Teaching Our Community to Care for Us

Ten years as an at-home mom prepared me in surprising ways to be a lead pastor. In both situations, I’ve learned that:

  • You’re part of the community but also responsible for building the community.
  • Most of the work you do is noticed only if it’s not done
    • At home, people expect dinner to appear on the table and socks to appear in their drawers.
    • At church, they expect the bulletin to be filled with important events and for a sermon to appear every Sunday morning.
  • You will have moments of resentment, and resentment is a sign that you need to share your heart.

It would be natural for my children to feel entitled, and for me to feel resentment, if I were treated as a full-time servant. One day, I decided that everyone would benefit if my kids learned to appreciate what I do for them. And so we have taught our children to say “thank you” not just because it’s nice to be thanked but also because it’s good for them to learn gratefulness.

In other words, if I were to put up with their entitlement for the 18 years they’re with me, I would end up with a lot of resentment in my own heart, and they would leave home as something less than whole and happy adults.

Now, of course, parishioners aren’t children, so I don’t want to overdo the metaphor. Still, it is important for parishioners to be grateful for their church and for their pastor. The responsibility for teaching them this often falls to the pastor when the church is small, there is little denominational oversight of these things, the congregation is young, or the community is very transitional. In my case, all four are true.

Let me share how I’m learning to navigate this.

Last year, I noticed I’d been on staff seven years and was due a sabbatical. We, like most smaller churches, don’t have a head of HR who keeps track of such things. I’m the closest thing we have to head of HR, and for any other member of staff I would say, “Time for a sabbatical!” But no one remembered this for me, so a part of me felt a little resentful.

I decided, as the head of HR, to inform everyone that the Lead Pastor was due a sabbatical. I did so partly because I believe that it’s good for a church if their Lead Pastor takes a sabbatical. In my submission to the good of the church, I raised the issue. Of course, they were happy to let me go. And the sabbatical was good both for me and the church.

I’m also navigating these questions this Christmas. The folks in my congregation are incredibly positive and encouraging. (If they weren’t, then I guess I would need to consider how to pastor them toward that.) Because we are by a university, many of them are young and always coming and going, so each Christmas it’s a different set of faces. As a result, those of us on staff don’t receive many Christmas cards or gifts.

It is important to note the following:

  • We don’t care about being lavished with expensive presents, but a heartfelt recognition of any way we have served folks is always meaningful.
  • Ultimately we find our affirmation in the Lord, but there are also healthy ways the Lord shows his affirmation through his people.
  • This is not about being treated in a special way – because pastors feel that they are above their people or lords to be spoiled – but about being part of the community.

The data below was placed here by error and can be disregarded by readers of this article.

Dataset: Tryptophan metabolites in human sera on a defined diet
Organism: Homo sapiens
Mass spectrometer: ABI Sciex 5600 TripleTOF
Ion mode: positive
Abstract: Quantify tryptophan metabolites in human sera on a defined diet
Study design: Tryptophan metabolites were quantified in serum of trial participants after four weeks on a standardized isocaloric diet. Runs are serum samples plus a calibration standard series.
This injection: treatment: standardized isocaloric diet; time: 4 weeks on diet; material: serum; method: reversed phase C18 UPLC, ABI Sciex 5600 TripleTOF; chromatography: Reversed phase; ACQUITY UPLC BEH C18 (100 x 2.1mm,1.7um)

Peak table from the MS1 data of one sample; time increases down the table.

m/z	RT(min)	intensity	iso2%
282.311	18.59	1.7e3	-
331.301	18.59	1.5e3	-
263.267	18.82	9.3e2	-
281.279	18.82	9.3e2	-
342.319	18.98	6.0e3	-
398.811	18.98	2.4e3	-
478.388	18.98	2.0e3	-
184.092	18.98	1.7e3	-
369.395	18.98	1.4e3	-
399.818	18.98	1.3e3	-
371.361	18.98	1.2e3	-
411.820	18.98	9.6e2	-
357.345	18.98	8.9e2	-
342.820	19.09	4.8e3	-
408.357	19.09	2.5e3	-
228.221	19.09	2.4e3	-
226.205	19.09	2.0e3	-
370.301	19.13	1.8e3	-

In a very awkward moment, I raised with our elders that:

  • It’s good for the community to take a moment at Christmastime to celebrate good things.
  • It’s good also to remember the things that can be invisible, like a vibrant church community.
  • It’s my job to help them do that, even if it means teaching them to thank me.

In the past, the elders designated a member of the board to buy each staff member a gift and to sign a card on behalf of the church. It was nice, but it didn’t involve the congregation. This year, the elders are seeing that, as spiritual leaders of the congregation, part of their role is to teach people to take care of the pastors, just as we take care of the people. The elders have taken on the challenge with gusto and it’s beautiful, even if uncomfortable.

If we’re honest, it feels good to imagine we don’t have any needs. It feels very spiritual to say, “I won’t ask anything from them. I’m here for them, not the other way around.” There are certainly ways that we can’t burden our congregations with our needs, but how are we helpful if we’re not human? Won’t we serve them best by (wisely) letting them see our needs? As someone who needs words of encouragement, it is okay to let my congregation know that, not for the sake of my own ego but so that I can keep investing day after day, year after year in this place.

The scriptural metaphor of the ox treading the grain makes me think that God is okay with this approach. We have committed ourselves to our congregations. We’re taught to be servants, to sacrifice for this work. If our good and the good of the church are interwoven, perhaps there are times when we need to take care of our own good for the sake of the church.

The worker for the church community is to live off the fruits of the church community. The fruits of the orchards we tend are not limited to financial gifts. We are nurturing warmth and appreciation, spiritual maturity, and gratitude. The Lord wants us to share in those fruits, too.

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